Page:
/*
     *   If the cell is nil it means no cell was available for reuse and that we should
     *   create a new one.
     */
    if (cell == nil) {

        /* 
         *   Actually create a new cell (with an identifier so that it can be dequeued). 
         */

        cell = [[[UITableViewCell alloc] initWithStyle:UITableViewCellStyleSubtitle reuseIdentifier:@"MyIdentifier"] autorelease];

        cell.selectionStyle = UITableViewCellSelectionStyleNone;

    }

    /*
     *   Now that we have a cell we can configure it to display the data corresponding to
     *   this row/section
     */

    NSDictionary *item = (NSDictionary *)[self.content objectAtIndex:indexPath.row];
    cell.textLabel.text = [item objectForKey:@"mainTitleKey"];
    cell.detailTextLabel.text = [item objectForKey:@"secondaryTitleKey"];
    NSString *path = [[NSBundle mainBundle] pathForResource:[item objectForKey:@"imageKey"] ofType:@"png"];
    UIImage *theImage = [UIImage imageWithContentsOfFile:path];
    cell.imageView.image = theImage;

    /* Now that the cell is configured we return it to the table view so that it can display it */

    return cell;

}

This is a DataSource method so it will be called on whichever object has declared itself as the DataSource of the UITableView. It is called when the table view actually needs to display the cell onscreen, based on the number of rows and sections (which you specify in other DataSource methods).

  • Since this thread provides a good deal information, I would like to add one bit of information that might be helpful also. This method is also called if you initiate a reload from some part of your code. e.g. - (void)reloadRowsAtIndexPaths:(NSArray *)indexPaths withRowAnimation:(UITableViewRowAnimation)animation – Gaurav Abbi Apr 23 '15 at 9:47
  • Shouldn't you put cell.selectionStyle = UITableViewCellSelectionStyleNone; out of the if block? When I put inside it, it doesn't work. – Dielson Sales Mar 30 '16 at 21:17
6

Basically it's designing your cell, The cellforrowatindexpath is called for each cell and the cell number is found by indexpath.row and section number by indexpath.section . Here you can use a label, button or textfied image anything that you want which are updated for all rows in the table. Answer for second question In cell for row at index path use an if statement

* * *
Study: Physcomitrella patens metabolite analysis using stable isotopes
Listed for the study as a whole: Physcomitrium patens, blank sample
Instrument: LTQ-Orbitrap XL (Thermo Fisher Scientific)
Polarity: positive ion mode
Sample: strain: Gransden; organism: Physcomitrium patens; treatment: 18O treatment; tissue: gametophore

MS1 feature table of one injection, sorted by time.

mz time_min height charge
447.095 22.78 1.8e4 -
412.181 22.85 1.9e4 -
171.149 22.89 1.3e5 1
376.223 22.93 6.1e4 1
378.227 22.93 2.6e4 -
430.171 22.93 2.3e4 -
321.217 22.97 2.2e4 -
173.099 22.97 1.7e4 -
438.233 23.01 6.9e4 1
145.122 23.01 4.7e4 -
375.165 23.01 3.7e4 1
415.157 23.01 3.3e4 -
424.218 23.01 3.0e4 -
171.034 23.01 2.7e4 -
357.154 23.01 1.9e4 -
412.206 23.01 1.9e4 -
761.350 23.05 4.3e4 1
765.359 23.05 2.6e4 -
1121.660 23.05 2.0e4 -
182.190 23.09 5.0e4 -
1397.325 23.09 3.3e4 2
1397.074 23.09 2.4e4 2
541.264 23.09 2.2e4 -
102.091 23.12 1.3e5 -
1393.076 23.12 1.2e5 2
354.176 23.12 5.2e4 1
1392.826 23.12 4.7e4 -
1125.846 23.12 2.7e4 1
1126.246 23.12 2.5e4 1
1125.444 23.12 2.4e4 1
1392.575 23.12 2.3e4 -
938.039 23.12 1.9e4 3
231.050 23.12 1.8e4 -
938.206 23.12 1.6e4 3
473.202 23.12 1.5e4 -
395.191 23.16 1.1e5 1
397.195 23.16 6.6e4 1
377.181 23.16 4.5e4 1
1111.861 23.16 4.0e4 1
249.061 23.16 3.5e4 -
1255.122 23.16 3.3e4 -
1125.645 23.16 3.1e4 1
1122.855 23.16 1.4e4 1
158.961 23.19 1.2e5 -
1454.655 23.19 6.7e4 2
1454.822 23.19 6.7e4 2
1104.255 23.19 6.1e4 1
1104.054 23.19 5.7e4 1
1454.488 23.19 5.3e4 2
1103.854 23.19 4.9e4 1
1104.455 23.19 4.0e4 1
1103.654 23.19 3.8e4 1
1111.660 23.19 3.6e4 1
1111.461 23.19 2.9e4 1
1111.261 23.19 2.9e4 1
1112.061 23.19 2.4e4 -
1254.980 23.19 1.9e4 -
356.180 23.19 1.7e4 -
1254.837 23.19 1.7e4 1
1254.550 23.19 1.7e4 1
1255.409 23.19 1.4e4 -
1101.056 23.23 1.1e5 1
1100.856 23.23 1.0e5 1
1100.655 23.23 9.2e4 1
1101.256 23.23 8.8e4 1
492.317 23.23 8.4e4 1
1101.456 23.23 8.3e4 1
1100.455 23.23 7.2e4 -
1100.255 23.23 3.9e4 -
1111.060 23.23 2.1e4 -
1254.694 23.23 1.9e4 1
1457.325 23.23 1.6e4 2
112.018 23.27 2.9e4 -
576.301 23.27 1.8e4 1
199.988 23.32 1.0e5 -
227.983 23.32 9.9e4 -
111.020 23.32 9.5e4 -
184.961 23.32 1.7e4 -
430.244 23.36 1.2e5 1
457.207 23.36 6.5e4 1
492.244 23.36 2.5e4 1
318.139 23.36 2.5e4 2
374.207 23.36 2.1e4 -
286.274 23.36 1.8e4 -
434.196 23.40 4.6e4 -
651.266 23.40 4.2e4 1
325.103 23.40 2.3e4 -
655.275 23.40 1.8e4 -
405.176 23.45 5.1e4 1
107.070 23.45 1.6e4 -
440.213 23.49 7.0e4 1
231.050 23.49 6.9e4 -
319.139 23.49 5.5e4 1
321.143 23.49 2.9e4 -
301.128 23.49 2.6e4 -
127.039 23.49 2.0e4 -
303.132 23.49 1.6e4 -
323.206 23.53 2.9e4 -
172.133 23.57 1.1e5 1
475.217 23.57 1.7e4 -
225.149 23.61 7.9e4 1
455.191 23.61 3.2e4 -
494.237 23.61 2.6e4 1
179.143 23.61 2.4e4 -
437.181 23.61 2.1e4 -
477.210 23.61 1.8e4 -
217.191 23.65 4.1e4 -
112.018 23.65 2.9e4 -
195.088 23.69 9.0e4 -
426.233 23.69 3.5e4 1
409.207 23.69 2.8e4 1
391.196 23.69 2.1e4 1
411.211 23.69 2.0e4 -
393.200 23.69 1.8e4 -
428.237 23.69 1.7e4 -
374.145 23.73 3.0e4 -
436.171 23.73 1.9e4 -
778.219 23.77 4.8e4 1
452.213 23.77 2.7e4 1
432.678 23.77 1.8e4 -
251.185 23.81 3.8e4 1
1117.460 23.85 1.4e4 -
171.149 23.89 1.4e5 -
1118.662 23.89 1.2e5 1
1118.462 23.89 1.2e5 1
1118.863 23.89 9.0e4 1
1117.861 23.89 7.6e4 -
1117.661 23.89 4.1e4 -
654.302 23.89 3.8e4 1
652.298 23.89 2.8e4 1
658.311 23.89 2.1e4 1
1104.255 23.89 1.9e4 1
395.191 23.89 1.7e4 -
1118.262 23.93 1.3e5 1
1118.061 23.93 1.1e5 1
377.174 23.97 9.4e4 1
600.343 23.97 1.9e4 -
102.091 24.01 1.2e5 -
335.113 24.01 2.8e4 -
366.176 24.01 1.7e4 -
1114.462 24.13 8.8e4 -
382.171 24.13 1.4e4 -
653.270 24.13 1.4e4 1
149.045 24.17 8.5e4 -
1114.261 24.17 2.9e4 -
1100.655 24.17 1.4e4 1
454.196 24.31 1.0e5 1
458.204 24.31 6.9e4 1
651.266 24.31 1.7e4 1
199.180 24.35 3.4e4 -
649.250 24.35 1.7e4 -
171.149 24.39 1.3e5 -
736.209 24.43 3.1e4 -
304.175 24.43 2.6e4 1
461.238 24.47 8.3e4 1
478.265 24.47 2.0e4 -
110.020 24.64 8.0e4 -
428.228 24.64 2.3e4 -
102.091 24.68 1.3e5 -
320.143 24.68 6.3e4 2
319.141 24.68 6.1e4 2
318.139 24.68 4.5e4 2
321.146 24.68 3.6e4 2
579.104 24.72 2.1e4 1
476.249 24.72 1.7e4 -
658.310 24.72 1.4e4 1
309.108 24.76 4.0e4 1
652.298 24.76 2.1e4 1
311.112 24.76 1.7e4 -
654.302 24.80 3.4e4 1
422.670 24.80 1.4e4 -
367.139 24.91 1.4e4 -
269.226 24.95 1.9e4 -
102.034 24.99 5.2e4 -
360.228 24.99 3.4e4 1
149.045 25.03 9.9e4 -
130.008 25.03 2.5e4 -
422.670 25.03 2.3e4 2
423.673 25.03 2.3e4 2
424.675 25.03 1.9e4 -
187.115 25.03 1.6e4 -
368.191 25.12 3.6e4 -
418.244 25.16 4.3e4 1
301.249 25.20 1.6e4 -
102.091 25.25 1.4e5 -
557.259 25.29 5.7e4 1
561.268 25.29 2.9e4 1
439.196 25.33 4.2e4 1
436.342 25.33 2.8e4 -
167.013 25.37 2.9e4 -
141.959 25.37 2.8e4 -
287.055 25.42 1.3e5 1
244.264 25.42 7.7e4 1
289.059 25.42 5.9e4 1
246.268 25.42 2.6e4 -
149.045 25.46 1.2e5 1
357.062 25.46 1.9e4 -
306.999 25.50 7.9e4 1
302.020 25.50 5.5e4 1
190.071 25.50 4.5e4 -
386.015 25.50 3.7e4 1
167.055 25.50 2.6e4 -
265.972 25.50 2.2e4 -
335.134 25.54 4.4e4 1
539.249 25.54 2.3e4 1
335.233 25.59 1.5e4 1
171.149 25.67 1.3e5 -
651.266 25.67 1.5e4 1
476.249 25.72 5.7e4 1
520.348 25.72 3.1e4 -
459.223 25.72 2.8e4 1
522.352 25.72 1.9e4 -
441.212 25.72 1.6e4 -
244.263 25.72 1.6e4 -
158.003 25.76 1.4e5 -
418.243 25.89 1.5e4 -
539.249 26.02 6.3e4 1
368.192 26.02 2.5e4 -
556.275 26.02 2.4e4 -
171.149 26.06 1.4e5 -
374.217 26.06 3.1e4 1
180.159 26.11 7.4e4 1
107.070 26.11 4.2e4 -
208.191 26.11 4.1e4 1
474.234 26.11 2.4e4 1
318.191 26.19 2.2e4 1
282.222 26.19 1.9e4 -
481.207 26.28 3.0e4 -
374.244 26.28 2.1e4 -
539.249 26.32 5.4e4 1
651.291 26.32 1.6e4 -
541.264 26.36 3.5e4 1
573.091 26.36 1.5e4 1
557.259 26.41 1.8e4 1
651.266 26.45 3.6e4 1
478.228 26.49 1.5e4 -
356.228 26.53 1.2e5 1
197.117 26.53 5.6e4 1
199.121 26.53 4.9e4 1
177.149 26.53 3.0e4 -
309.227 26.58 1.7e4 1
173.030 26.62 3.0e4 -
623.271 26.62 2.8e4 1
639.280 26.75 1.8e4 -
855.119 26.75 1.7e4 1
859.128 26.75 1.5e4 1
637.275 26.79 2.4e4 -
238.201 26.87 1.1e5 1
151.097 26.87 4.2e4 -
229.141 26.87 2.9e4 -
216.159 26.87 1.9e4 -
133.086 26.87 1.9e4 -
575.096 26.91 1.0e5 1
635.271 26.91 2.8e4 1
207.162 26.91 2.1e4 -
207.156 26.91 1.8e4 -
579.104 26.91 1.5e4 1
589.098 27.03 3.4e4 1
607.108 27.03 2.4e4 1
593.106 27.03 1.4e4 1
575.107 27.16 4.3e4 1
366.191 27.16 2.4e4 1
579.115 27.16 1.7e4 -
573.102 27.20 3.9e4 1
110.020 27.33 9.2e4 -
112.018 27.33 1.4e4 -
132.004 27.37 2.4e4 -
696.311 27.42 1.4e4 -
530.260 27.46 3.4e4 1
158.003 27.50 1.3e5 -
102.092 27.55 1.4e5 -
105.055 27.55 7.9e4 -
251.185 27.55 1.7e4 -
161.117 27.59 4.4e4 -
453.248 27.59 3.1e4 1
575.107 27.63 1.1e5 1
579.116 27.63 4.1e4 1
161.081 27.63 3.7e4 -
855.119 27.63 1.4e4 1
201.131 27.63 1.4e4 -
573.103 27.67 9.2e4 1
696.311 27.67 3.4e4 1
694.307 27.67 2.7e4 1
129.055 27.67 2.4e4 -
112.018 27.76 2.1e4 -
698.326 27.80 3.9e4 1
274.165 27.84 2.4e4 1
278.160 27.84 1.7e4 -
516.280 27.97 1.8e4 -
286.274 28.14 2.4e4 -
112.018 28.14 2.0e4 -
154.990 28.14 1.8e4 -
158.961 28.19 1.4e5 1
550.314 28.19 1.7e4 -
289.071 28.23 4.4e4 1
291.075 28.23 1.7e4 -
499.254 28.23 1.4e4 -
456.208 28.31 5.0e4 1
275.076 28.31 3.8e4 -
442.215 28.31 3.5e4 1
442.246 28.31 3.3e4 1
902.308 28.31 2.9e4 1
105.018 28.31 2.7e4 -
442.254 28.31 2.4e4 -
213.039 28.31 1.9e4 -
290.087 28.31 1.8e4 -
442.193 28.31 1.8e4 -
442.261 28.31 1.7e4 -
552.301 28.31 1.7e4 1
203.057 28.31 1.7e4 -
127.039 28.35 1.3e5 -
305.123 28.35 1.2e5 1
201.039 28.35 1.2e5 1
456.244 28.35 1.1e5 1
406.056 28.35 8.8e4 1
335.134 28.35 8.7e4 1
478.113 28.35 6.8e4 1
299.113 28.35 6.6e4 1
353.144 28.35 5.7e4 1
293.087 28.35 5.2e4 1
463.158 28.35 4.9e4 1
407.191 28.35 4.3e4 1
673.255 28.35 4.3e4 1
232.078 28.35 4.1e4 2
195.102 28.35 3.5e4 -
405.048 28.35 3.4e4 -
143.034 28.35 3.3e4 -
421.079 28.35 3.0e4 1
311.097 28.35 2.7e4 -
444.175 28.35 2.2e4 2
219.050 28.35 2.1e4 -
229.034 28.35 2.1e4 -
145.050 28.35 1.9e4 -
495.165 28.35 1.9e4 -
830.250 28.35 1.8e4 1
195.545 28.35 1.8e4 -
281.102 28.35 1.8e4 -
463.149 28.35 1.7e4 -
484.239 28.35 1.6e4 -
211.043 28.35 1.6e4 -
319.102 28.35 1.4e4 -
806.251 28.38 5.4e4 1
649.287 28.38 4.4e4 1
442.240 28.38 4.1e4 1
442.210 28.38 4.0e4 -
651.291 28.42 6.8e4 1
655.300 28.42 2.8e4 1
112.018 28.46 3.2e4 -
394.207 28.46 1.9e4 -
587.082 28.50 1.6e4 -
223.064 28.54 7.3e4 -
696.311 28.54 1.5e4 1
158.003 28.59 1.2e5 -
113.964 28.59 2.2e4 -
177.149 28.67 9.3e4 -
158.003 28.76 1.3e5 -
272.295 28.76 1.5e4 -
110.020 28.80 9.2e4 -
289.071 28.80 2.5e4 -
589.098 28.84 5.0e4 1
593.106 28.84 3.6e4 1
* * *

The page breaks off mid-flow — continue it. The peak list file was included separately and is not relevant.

In Objective C

-(UITableViewCell *)tableView:(UITableView *)tableView  cellForRowAtIndexPath:(NSIndexPath *)indexPath
{

 NSString *CellIdentifier = @"CellIdentifier";
UITableViewCell *cell = [tableView dequeueReusableCellWithIdentifier:CellIdentifier];

  if(tableView == firstTableView)
  {
      //code for first table view 
      [cell.contentView addSubview: someView];
  }

  if(tableview == secondTableView)
  {
      //code for secondTableView 
      [cell.contentView addSubview: someView];
  }
  return cell;
}

In Swift 3.0

func tableView(_ tableView: UITableView, cellForRowAt indexPath: IndexPath) -> UITableViewCell 
{
  let cell:UITableViewCell = self.tableView.dequeueReusableCell(withIdentifier: cellReuseIdentifier) as UITableViewCell!

  if(tableView == firstTableView)   {
     //code for first table view 
  }

  if(tableview == secondTableView)      {
     //code for secondTableView 
  }

  return cell
}
  • You should use static for NSString *CellIdentifier = @"CellIdentifier"; This delegate is dynamic, so anything static must be declared correctly. – GeneCode Dec 1 '16 at 9:17
  • But the string does not change it is always going to be "CellIdentifier" each time the cell loads and not something else so cell is reused, Correct me if I am wrong. – Koushik Dec 1 '16 at 9:24
  • The string does not change, true. But it will be created many times since the delegate gets called a lot of times. using static ensures the string is created once and gets reused. – GeneCode Dec 1 '16 at 10:13